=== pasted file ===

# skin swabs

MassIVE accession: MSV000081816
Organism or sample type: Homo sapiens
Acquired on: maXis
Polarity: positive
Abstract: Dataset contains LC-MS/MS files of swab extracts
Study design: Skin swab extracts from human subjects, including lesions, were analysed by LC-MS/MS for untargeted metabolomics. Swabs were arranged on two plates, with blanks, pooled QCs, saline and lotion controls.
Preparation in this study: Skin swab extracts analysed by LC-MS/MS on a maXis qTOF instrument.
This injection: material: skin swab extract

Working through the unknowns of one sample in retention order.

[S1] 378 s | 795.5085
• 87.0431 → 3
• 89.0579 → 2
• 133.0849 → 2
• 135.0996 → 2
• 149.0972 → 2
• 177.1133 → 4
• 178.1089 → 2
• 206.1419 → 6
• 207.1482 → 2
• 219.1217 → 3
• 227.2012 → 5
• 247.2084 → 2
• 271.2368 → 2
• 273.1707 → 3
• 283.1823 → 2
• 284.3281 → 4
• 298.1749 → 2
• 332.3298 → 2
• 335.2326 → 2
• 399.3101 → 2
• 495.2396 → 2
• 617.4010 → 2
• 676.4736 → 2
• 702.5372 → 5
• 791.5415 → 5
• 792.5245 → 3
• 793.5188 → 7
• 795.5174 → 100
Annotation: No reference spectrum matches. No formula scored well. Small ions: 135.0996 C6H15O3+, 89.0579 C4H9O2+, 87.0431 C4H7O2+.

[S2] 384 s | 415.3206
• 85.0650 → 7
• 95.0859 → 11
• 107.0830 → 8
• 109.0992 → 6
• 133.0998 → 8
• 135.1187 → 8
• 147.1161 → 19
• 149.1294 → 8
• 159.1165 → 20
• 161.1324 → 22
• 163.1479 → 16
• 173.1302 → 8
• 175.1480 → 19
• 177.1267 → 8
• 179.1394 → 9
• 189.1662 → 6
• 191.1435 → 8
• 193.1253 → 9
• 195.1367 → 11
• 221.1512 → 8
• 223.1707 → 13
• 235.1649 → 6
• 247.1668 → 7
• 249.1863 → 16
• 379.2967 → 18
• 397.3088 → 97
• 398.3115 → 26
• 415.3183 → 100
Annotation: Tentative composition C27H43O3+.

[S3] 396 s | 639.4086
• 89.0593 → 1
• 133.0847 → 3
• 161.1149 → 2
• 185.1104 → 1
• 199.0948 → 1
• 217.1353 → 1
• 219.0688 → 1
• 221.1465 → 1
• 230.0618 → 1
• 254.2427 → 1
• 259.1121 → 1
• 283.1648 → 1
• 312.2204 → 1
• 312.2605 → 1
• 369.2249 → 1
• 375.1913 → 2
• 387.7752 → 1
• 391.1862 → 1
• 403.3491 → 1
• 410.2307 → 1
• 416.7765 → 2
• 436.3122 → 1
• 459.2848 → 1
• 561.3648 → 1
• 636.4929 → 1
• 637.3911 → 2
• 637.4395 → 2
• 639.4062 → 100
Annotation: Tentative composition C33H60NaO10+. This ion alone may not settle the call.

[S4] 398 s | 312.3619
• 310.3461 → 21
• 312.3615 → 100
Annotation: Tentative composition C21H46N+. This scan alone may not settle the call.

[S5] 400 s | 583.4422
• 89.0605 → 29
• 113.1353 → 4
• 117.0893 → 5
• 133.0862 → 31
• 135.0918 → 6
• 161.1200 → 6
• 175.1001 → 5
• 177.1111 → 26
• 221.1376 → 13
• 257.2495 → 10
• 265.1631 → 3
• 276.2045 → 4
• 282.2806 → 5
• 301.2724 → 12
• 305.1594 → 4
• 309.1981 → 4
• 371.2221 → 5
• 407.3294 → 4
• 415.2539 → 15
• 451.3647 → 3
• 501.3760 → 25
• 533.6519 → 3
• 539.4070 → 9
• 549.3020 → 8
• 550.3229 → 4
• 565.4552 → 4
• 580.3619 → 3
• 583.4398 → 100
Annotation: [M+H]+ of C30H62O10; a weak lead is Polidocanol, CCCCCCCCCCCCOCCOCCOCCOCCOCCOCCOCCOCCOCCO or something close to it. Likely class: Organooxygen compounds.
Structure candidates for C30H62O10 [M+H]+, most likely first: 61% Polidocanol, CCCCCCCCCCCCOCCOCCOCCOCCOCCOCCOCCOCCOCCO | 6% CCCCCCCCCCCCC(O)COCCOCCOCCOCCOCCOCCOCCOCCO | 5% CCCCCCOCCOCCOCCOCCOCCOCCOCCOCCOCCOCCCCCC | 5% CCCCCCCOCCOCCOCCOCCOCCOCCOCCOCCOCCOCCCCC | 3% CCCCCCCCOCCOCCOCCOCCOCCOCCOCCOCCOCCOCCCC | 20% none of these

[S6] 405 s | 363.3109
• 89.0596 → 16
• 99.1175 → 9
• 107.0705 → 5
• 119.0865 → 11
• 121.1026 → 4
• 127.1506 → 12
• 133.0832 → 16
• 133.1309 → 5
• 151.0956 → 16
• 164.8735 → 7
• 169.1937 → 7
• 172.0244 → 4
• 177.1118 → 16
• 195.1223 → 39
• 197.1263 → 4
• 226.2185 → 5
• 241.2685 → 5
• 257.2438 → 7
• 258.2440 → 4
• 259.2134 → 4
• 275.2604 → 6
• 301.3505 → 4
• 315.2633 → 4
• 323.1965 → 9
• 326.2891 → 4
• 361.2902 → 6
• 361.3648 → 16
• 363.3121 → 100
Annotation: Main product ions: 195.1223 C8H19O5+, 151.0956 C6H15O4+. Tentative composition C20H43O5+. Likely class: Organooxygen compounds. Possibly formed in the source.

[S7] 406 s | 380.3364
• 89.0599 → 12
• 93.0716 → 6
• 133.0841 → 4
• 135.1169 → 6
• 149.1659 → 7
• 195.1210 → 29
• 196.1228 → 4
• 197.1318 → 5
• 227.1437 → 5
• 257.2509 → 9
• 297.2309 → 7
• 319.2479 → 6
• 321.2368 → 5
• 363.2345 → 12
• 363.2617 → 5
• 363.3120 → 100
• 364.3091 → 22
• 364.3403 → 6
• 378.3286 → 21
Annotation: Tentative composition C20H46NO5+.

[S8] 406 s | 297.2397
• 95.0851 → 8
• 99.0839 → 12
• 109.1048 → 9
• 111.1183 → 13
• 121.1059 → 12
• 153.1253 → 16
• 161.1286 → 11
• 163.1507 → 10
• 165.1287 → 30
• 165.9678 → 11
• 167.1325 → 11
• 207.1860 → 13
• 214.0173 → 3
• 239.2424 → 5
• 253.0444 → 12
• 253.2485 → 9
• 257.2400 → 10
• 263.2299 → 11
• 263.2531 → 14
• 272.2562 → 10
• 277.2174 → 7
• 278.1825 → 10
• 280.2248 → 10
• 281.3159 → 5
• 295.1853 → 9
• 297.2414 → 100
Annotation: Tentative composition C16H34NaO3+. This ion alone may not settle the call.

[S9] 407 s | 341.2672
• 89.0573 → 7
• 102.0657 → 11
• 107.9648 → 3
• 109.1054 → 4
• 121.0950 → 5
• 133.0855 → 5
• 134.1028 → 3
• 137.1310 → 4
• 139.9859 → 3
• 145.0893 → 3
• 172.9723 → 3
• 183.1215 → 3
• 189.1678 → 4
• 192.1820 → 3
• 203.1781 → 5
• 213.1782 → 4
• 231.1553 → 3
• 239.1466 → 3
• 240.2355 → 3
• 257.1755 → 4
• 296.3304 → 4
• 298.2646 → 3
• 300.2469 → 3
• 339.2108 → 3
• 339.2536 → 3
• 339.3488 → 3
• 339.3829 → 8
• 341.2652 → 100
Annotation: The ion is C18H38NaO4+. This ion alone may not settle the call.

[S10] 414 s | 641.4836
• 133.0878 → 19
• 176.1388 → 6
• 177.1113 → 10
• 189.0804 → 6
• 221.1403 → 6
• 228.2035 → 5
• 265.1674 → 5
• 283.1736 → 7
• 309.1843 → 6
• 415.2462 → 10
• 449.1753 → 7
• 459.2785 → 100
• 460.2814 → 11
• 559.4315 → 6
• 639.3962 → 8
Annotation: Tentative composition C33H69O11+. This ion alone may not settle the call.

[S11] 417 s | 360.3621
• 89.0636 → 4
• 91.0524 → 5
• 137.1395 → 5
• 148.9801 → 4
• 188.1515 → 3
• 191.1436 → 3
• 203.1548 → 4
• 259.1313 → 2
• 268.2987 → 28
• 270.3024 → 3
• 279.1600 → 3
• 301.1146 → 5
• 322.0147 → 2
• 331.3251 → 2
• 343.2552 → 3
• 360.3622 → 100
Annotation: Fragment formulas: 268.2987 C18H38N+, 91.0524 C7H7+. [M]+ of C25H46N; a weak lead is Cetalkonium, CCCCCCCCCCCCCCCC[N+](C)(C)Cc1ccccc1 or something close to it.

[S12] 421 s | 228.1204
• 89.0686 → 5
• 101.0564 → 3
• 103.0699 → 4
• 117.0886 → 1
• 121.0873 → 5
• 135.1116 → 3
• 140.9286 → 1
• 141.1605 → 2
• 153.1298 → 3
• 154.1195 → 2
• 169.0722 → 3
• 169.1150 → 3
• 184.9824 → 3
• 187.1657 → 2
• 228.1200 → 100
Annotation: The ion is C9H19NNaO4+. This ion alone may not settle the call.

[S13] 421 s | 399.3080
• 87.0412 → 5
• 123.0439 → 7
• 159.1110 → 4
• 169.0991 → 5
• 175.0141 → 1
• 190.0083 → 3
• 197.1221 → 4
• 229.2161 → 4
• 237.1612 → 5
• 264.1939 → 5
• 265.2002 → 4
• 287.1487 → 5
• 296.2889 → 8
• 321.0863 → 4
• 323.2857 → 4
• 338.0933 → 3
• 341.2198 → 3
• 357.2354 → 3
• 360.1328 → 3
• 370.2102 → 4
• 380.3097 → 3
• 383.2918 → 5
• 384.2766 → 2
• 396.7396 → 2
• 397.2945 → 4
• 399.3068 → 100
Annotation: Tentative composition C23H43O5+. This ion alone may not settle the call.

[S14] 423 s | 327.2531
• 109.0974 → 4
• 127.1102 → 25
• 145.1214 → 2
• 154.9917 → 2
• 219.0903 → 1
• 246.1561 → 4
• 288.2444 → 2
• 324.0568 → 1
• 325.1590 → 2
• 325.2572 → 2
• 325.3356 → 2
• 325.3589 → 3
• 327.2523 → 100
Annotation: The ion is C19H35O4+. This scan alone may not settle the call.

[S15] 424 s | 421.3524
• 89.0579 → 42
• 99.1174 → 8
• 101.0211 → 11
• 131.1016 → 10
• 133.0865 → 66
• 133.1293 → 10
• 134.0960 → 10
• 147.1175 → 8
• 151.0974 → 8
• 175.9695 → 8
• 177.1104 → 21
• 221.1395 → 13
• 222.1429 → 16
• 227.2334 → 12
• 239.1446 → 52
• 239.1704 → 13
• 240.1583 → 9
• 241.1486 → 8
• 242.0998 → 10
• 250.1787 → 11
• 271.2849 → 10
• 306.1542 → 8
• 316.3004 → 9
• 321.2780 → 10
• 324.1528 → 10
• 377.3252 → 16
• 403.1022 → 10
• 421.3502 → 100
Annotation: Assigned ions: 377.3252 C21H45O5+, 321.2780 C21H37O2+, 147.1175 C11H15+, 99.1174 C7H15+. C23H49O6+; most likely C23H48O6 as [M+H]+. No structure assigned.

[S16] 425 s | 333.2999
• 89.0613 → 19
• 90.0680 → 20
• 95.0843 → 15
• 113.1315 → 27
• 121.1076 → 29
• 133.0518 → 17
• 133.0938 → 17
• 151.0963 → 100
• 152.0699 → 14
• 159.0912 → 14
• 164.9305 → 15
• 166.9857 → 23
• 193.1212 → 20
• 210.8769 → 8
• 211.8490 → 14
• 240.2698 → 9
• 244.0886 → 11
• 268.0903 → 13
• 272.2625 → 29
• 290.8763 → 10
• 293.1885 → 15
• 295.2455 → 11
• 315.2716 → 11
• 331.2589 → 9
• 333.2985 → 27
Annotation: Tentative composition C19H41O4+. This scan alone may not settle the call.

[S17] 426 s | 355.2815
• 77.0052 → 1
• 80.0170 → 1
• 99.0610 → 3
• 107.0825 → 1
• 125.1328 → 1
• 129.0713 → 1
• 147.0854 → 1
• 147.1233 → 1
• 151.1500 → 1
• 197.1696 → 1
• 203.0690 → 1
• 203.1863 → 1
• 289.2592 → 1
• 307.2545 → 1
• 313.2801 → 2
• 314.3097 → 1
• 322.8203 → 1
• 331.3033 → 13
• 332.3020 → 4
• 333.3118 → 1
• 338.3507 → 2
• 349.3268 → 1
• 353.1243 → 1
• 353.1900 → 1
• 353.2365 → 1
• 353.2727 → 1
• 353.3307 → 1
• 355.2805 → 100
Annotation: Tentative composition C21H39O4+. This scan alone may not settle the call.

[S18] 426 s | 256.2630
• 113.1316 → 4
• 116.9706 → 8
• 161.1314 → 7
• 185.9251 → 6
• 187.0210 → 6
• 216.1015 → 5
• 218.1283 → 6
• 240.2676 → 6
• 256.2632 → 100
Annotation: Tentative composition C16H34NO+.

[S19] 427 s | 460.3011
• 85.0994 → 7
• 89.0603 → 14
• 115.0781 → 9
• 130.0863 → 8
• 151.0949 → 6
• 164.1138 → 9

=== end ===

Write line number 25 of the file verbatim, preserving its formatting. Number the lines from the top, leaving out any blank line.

• 273.1707 → 3